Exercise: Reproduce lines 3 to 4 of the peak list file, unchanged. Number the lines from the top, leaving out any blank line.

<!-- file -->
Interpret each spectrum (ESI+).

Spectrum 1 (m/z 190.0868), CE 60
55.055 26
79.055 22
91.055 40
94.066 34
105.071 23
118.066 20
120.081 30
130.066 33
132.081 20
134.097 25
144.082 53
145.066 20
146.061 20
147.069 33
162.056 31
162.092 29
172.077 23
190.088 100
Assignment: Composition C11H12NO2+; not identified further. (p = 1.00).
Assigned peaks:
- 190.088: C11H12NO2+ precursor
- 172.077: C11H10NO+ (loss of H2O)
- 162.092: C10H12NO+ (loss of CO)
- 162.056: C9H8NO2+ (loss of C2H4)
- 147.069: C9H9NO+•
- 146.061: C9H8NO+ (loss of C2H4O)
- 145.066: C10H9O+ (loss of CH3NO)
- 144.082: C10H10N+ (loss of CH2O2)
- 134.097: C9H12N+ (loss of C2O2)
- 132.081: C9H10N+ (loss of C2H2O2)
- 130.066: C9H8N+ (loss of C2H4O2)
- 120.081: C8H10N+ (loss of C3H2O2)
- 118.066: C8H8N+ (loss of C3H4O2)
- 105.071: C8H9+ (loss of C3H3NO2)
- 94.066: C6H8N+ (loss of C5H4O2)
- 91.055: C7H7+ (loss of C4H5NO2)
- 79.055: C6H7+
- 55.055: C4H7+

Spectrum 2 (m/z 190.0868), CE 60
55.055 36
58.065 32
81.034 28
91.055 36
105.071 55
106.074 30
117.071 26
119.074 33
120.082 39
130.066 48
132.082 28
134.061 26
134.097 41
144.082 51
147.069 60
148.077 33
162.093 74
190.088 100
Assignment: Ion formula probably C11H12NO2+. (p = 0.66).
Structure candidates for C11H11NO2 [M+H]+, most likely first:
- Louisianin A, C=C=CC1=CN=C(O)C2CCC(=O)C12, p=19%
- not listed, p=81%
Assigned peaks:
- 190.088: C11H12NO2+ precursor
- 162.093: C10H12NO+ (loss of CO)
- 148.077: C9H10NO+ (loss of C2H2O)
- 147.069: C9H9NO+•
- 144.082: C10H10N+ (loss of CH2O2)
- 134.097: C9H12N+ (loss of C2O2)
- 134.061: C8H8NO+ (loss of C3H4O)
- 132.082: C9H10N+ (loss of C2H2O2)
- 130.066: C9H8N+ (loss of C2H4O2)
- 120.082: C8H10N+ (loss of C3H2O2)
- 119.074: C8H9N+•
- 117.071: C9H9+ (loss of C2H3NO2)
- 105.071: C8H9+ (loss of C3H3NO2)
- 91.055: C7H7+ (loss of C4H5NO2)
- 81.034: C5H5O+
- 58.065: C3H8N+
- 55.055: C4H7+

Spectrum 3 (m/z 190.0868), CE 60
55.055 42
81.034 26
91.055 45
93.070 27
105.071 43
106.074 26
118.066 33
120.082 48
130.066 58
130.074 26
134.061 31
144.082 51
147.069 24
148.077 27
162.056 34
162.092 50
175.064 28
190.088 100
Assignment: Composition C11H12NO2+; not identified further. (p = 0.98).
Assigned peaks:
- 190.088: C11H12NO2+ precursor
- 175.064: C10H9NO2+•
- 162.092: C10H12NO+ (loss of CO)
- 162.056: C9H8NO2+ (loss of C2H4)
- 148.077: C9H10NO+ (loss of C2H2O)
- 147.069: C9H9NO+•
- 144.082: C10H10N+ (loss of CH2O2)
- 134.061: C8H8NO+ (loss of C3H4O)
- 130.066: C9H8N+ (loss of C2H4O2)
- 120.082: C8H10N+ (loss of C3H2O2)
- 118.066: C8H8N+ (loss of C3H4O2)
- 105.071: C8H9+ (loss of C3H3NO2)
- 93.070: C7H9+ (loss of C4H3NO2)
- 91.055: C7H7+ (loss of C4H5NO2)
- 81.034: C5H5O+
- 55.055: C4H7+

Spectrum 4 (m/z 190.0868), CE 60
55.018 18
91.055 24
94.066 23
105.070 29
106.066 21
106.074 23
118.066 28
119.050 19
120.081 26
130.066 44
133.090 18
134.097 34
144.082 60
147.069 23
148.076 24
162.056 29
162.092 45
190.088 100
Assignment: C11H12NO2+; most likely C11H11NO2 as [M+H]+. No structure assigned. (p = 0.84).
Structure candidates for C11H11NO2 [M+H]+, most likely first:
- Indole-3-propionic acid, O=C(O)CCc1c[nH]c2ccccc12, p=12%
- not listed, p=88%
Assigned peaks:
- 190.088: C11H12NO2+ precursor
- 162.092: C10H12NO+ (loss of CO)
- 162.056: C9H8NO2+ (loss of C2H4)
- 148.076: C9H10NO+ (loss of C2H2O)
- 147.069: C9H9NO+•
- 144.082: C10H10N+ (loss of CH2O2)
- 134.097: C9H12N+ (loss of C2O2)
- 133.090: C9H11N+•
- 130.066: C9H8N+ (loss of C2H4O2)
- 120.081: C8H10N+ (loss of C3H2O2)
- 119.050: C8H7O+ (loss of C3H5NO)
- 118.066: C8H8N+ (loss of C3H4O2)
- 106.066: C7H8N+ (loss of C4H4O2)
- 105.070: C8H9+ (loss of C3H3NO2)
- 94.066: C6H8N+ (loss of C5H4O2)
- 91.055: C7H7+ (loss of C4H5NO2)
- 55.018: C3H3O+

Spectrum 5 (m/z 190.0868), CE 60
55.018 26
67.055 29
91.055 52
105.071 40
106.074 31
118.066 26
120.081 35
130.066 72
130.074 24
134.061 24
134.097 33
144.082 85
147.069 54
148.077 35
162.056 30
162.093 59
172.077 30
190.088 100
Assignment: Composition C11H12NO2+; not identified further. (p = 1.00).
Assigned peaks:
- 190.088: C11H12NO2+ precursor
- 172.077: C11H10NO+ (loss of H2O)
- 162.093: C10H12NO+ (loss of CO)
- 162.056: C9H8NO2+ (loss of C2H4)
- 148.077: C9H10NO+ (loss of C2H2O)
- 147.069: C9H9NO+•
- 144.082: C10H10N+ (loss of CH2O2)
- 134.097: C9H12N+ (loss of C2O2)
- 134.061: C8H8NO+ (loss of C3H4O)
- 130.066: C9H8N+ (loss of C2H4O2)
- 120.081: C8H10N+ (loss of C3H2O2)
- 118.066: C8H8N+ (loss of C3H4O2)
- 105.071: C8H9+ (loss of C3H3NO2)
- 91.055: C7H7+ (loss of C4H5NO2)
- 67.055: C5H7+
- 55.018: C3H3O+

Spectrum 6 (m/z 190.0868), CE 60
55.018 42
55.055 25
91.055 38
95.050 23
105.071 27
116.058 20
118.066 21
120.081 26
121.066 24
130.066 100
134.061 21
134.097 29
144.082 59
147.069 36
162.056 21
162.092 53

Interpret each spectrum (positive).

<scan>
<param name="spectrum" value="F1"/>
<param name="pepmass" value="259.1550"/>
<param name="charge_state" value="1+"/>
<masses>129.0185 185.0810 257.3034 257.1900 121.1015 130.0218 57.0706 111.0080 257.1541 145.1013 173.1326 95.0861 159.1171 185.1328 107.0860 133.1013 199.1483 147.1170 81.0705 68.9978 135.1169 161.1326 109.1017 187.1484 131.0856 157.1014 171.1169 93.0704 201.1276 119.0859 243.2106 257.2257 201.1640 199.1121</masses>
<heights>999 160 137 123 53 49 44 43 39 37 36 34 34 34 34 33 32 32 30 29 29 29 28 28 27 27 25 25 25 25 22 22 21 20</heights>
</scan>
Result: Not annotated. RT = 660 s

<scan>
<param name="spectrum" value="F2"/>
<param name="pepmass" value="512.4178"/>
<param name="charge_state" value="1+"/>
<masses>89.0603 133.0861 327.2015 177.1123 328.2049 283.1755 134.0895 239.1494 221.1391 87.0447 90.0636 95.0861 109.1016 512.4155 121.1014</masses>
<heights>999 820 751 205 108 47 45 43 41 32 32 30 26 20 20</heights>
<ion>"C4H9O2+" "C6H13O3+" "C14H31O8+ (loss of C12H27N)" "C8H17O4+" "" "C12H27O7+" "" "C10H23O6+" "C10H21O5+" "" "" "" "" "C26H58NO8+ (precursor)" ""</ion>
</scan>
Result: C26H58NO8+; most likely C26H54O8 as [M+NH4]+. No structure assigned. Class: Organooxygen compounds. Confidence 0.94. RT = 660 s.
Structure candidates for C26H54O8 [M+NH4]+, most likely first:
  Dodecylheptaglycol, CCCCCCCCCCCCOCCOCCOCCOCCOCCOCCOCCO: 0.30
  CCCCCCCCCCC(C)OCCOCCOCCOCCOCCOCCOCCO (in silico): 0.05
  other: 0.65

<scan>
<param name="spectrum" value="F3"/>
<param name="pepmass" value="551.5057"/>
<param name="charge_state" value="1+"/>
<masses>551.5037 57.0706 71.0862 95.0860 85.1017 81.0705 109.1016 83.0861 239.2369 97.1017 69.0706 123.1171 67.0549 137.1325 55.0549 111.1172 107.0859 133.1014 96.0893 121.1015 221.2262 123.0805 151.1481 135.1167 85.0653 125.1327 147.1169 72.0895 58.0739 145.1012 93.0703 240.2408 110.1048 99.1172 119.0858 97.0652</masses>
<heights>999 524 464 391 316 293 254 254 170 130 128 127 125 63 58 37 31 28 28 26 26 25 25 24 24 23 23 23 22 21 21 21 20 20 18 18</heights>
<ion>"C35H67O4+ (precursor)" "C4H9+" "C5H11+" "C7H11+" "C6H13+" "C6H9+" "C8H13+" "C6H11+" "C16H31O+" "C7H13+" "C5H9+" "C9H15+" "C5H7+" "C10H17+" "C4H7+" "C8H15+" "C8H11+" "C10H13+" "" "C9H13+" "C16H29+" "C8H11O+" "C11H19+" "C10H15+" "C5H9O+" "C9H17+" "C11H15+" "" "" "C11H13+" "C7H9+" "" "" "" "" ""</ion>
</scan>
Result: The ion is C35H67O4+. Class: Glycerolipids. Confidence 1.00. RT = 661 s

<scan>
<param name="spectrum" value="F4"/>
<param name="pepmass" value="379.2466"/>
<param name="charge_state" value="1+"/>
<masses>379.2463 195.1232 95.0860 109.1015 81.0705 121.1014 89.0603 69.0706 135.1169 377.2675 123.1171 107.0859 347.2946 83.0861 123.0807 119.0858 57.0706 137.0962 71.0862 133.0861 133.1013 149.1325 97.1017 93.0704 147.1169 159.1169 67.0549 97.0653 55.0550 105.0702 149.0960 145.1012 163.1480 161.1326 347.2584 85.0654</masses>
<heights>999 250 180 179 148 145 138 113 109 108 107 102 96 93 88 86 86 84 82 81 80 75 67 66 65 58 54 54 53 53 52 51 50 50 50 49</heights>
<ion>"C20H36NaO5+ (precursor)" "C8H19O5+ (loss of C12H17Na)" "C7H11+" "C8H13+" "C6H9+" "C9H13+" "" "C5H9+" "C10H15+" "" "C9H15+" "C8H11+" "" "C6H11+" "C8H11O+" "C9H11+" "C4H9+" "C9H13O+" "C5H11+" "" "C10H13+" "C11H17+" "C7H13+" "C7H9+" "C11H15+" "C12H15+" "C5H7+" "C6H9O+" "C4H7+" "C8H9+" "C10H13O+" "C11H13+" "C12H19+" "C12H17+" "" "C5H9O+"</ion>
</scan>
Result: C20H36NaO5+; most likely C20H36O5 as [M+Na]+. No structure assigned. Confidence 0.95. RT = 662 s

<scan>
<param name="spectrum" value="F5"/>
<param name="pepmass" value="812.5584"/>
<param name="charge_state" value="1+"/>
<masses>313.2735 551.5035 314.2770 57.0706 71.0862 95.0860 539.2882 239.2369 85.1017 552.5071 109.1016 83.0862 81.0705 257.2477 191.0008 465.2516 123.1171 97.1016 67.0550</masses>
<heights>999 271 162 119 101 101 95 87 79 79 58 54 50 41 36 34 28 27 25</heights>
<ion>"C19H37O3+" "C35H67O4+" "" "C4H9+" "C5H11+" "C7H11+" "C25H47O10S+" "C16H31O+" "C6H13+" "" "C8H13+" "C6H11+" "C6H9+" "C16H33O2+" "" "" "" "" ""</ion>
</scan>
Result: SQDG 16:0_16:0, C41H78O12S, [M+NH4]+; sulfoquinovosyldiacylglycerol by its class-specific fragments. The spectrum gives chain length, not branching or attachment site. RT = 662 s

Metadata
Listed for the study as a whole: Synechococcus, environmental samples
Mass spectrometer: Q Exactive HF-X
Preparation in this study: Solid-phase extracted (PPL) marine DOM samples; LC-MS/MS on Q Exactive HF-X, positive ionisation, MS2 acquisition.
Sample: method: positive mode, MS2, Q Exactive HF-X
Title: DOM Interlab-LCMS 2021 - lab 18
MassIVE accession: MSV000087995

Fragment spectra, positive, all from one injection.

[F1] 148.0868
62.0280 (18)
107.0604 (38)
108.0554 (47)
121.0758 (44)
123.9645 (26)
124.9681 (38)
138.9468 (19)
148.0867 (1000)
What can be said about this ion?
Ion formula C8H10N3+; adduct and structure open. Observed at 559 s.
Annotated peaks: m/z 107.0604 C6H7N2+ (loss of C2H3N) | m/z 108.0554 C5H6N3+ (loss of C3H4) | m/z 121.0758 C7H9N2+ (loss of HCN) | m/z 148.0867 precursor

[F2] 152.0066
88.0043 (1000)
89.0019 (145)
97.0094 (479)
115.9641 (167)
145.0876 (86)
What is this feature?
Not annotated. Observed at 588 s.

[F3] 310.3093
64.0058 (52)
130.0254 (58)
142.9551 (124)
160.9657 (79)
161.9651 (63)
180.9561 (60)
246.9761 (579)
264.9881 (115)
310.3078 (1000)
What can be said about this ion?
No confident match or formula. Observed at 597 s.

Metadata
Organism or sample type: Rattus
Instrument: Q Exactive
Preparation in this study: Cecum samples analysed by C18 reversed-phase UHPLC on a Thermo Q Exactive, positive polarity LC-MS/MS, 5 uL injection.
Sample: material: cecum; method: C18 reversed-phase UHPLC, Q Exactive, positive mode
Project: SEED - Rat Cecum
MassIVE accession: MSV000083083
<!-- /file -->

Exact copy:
55.055 26
79.055 22